JavaScript Unit Testing on MacOS/Windows

A command line unit testing suite complete with it's own unit tests.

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As a full stack developer, one works with front end javascript to enhance the richness of the users experience. As our code base grows, it's important to employ SOLID principles like dependency inversion to ensure our code is extensible and further, testable. As developers we are constantly working toward automating our build processes without sacrificing speed of development or increasing code complexity. Below follows a short utility I developed to aid in my continuous integration and continuous deployment processes. In combination with a bit of command piping, this framework could allow for the failing of an artifact or build when we've broken a JavaScript unit test.

Running JavaScript in the Terminal

Depending on your OS flavor, you have a few options for executing JavaScript from the command line. For this short library I'll talk about the native options. JavaScriptCore by WebKit on MacOS, and CScript on Windows.

For MacOS there's a little bit of setup that you need to call JavaScriptCore from anywhere. Run the script below to setup command line access to jsc. more, even more

sudo ln -s /System/Library/Frameworks/JavaScriptCore.framework/Versions/A/Helpers/jsc /usr/local/bin

On MacOS, run the tests.js script file with the command below to see if your tests work.

jsc tests.js

On windows the command is:

cscript tests.js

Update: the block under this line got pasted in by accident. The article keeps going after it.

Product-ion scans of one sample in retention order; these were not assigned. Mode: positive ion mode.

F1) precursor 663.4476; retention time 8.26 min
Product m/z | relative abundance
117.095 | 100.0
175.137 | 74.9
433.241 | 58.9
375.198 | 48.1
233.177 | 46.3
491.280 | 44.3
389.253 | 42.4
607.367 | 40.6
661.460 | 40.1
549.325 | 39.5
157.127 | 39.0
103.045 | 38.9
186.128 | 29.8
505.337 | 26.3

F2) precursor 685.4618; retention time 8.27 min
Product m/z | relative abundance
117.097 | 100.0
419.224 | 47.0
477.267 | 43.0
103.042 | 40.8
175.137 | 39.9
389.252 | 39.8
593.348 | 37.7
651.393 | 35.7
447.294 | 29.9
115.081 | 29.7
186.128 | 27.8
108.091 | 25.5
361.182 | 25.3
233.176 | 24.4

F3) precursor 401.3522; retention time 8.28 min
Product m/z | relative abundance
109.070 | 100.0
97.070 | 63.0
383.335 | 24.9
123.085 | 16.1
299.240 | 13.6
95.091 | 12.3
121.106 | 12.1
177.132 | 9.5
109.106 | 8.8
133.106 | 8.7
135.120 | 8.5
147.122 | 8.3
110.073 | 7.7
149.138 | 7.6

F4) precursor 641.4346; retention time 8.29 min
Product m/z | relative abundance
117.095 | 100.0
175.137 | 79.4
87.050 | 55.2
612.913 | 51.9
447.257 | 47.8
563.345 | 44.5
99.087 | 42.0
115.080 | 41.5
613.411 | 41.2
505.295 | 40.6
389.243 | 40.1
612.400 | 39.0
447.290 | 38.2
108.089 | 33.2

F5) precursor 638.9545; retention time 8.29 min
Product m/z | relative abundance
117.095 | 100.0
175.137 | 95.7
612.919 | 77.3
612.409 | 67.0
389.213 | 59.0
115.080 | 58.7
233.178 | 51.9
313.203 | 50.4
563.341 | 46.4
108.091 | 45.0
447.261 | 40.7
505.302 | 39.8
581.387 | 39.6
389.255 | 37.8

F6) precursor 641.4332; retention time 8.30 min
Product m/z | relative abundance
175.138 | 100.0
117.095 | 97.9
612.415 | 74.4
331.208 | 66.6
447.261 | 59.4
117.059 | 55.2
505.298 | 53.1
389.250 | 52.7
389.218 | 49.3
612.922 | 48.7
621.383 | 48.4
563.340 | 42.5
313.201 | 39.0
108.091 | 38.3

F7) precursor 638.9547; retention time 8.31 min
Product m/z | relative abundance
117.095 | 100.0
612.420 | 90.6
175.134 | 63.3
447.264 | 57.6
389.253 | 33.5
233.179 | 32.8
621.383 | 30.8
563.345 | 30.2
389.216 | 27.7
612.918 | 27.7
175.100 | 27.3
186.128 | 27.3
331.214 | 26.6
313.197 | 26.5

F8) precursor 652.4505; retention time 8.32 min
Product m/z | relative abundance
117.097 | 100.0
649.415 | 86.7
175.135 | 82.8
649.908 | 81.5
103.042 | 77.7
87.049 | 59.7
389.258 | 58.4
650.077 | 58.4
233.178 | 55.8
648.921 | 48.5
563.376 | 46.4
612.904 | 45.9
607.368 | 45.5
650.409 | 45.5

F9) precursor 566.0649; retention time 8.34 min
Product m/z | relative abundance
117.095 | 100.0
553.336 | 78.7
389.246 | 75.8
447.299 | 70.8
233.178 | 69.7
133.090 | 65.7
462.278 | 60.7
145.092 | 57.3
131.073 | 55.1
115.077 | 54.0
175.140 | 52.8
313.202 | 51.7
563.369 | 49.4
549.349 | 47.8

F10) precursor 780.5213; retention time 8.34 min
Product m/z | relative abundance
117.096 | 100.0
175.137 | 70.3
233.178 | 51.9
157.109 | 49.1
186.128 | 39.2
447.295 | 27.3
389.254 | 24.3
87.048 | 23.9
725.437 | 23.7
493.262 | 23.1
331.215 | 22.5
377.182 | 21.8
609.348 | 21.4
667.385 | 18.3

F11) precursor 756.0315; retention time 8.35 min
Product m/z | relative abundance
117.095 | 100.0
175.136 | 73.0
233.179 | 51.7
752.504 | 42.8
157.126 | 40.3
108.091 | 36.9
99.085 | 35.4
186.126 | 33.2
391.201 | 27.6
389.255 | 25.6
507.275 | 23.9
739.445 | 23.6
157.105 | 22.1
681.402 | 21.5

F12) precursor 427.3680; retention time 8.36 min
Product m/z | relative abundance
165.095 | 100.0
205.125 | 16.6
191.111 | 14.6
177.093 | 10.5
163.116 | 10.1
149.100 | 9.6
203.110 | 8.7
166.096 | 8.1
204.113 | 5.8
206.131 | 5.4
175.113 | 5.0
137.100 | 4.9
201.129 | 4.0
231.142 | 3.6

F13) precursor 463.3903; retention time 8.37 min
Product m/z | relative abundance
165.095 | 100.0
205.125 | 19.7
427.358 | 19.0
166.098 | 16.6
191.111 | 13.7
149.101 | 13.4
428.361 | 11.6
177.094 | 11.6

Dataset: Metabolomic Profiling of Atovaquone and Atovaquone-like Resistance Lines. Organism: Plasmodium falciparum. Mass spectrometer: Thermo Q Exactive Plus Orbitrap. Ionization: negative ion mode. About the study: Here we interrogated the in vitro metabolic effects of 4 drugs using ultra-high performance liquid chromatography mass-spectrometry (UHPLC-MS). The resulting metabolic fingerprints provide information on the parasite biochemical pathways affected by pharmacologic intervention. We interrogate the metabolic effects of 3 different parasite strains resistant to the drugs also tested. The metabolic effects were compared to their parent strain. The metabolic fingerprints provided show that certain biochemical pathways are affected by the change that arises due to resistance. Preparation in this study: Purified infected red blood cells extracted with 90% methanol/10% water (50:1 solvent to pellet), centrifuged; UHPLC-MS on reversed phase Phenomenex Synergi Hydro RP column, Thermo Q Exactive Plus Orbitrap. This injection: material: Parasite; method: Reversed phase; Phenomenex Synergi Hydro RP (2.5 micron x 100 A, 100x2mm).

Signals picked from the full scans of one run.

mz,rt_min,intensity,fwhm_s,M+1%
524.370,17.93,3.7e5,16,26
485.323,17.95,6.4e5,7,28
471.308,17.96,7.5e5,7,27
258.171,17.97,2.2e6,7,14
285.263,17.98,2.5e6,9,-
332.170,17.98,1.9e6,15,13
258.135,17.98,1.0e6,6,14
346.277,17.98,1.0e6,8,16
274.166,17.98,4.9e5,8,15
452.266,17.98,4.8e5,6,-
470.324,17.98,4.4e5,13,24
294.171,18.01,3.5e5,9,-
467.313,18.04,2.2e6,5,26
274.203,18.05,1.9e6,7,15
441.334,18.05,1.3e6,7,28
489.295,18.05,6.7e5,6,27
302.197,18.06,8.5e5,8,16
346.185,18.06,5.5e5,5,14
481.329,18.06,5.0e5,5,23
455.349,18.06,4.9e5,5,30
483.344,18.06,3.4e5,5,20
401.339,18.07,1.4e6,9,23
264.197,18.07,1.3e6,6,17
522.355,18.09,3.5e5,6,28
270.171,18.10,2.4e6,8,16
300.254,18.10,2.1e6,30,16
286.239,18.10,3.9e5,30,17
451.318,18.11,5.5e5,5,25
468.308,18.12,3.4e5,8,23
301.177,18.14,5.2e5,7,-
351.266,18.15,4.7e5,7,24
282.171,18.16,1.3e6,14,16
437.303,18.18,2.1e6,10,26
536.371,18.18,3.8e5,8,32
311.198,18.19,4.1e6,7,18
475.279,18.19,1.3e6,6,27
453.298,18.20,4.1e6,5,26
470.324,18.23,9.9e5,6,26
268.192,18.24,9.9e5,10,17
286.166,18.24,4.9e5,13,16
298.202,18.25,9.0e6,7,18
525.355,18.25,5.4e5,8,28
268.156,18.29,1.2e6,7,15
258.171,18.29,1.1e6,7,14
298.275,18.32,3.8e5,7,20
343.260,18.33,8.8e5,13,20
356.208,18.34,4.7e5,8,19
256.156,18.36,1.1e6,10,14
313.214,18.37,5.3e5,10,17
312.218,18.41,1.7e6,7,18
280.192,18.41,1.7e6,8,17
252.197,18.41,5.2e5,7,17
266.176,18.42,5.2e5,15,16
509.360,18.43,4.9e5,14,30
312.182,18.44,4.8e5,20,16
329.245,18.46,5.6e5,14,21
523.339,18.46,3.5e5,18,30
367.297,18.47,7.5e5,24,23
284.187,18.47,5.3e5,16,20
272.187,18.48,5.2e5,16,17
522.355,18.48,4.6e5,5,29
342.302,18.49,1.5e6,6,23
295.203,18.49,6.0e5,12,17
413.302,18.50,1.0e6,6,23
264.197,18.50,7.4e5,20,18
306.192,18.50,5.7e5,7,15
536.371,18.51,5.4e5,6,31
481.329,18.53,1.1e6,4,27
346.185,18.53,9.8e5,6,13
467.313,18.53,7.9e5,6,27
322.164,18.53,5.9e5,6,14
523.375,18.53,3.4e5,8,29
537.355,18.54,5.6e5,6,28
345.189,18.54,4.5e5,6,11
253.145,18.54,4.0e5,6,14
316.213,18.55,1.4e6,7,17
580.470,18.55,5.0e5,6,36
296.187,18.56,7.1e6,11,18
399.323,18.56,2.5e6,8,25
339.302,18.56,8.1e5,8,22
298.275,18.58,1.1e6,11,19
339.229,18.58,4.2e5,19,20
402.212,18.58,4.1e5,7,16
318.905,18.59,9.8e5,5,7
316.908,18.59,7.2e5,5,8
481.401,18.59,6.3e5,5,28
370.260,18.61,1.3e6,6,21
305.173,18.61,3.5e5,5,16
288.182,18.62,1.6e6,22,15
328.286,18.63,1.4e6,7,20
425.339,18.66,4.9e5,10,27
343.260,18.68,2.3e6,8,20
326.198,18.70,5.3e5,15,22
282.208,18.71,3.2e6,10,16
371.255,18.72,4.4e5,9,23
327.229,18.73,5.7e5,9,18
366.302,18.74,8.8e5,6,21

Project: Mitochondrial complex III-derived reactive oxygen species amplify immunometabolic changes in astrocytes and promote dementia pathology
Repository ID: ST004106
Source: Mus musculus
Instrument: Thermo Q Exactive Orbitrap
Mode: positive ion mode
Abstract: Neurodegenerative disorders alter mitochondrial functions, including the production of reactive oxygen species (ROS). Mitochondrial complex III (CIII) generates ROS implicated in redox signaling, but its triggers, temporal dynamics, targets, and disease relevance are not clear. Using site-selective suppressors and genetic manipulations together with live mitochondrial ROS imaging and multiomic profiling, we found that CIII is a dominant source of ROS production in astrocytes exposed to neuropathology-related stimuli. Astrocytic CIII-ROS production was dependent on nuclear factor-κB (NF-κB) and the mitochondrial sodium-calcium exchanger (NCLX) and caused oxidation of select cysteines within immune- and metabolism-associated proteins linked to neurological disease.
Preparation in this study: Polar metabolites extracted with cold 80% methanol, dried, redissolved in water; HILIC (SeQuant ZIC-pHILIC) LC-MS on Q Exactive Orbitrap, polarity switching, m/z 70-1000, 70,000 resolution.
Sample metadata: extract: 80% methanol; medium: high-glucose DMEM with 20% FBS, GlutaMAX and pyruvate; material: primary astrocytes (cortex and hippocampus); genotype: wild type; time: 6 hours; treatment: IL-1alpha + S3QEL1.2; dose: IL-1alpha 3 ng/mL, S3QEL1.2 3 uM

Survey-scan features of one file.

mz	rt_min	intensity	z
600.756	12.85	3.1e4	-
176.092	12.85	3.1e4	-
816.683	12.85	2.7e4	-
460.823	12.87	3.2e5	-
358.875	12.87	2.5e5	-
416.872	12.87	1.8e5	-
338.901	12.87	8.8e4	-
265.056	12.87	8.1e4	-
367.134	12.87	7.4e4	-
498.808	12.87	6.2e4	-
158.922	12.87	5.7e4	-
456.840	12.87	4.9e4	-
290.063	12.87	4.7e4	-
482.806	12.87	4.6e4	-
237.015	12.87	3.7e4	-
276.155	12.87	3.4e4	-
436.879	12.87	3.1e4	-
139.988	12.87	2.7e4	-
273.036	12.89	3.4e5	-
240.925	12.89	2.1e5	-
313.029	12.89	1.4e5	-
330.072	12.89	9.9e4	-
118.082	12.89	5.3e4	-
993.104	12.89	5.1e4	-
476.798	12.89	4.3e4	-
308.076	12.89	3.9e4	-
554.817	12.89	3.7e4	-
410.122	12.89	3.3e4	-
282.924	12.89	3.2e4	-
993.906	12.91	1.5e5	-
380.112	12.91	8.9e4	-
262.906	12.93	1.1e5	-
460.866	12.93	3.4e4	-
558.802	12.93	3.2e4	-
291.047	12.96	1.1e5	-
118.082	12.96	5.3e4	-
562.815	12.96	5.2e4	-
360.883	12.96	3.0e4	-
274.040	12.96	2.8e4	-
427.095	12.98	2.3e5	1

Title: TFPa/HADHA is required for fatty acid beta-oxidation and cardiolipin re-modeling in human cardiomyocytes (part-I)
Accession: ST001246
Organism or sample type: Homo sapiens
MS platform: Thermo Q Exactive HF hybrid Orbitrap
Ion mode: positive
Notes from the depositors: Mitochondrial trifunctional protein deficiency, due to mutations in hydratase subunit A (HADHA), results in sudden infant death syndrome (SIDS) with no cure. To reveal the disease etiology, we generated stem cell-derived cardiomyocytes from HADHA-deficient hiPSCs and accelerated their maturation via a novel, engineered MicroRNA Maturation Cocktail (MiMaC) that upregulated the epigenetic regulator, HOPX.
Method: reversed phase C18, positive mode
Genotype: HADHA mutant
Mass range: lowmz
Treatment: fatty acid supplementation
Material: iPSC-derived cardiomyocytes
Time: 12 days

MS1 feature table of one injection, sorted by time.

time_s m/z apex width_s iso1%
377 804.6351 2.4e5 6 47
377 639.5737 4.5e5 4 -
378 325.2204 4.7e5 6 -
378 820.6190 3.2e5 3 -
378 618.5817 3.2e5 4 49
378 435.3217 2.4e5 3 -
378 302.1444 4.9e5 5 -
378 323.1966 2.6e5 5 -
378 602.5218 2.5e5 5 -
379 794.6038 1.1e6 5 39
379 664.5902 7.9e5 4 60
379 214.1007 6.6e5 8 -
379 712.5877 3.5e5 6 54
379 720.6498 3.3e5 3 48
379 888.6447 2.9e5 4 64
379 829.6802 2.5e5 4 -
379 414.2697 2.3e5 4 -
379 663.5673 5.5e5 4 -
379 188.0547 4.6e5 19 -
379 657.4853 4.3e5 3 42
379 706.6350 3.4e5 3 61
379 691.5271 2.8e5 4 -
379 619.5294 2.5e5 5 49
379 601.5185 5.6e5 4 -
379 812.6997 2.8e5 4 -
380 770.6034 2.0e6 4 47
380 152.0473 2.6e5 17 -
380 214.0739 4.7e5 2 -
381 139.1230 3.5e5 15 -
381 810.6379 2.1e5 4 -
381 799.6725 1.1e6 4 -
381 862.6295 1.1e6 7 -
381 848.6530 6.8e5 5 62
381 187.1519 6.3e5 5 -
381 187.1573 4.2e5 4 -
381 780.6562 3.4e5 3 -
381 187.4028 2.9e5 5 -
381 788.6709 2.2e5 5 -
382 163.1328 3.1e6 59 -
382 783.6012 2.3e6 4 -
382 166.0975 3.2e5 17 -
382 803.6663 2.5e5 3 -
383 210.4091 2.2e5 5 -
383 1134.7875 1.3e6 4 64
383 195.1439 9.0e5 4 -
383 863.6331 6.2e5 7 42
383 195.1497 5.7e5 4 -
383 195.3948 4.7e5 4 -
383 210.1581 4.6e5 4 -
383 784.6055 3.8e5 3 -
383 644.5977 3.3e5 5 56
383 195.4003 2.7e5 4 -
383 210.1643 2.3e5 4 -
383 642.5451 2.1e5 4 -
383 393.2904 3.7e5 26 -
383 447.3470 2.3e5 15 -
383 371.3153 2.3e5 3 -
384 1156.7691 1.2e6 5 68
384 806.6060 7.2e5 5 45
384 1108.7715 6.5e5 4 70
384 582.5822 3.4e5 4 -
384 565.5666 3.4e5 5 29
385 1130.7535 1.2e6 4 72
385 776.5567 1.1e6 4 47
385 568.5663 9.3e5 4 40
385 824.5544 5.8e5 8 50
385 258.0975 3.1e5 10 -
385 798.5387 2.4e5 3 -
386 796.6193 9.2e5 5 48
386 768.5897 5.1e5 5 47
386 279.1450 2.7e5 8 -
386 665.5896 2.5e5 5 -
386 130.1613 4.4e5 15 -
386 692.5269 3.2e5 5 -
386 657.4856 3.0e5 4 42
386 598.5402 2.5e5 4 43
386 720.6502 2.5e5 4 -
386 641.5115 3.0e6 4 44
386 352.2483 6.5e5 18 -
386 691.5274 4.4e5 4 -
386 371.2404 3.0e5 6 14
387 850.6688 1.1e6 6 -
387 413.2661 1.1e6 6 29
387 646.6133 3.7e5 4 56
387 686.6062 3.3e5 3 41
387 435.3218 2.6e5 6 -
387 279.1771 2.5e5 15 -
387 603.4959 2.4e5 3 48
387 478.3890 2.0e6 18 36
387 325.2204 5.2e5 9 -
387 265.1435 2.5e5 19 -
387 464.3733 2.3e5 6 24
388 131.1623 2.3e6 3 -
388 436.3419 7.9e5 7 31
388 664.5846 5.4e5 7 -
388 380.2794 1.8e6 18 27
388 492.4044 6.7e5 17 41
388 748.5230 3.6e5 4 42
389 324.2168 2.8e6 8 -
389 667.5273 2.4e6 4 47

tests.js

Let's talk quickly about what's going on in tests.js. There's a number of functions that come built into JavaScriptCore, like print and load, but in cscript on Windows, these functions don't exist by default. So if you're on Windows, I've filled these functions in for cross platform operation. Next we load in all of our dependencies and run them.

'use strict';

var tests = '';
var print = print || function print (msg) { 
   WScript.StdOut.WriteLine(msg); 
};
var load = load || function load (file) { 
      tests += 
         new ActiveXObject(
            'Scripting.FileSystemObject'
         )
         .OpenTextFile(file, 1)
         .ReadAll();
    };

load('mocks.js'); // mock objs

// scripts & tests
load('rmio.js');
load('rmio.tests.js');
load('testSuite.tests.js');

// load and run testSuite.js
load('testSuite.js');

// if cscript, eval the loaded code.
eval(tests);

TestSuite.js

The test suite itself is pretty slim. It makes available 2 functions to assert equality, and it runs itself. When a test fails, it logs the function and file name to the terminal.

'use strict';

var TestSuite = TestSuite || {};
TestSuite.RunSuite = function(Dependencies) {
   TestSuite._summary_cnt = 0;
   TestSuite._summary_passed = 0;
   // loop through all properties in the test suite
   for (var pkg in TestSuite) { 
      // if the property is a test package
      if (pkg.indexOf('TestPackage') !== -1) {
         // loop through its tests
         for (var test in TestSuite[pkg]) {
            if (typeof TestSuite[pkg][test] === 'function') { 
               // run the test and pass in dependencies
               TestSuite[pkg][test](Dependencies); 
            }
         }
      }
   }
   print(
      '\n' + 'tests ran    : ' + TestSuite._summary_cnt +
      '\n' + 'tests passed : ' + TestSuite._summary_passed
   );
};

TestSuite.AssertEqual = (A, B, TestIsSilent) =>
   TestSuite._log((A === B), !!TestIsSilent);

TestSuite.AssertNotEqual = (A, B, TestIsSilent) =>
   TestSuite._log((A !== B), !!TestIsSilent);

TestSuite._log = (Result, TestIsSilent) => {
   if (!TestIsSilent) 
      TestSuite._summary_cnt++;
   if (Result && !TestIsSilent) 
      TestSuite._summary_passed++;
   if (!Result && !TestIsSilent) { 
      var caller = new Error().stack.split('\n')[1];
      print(
         '\n' + caller.split('@')[0] +
         '\n' + ' - ' + caller.split('/')[1]
      ); 
   }
   return Result;
};

TestSuite.RunSuite(Mocks);

mocks.js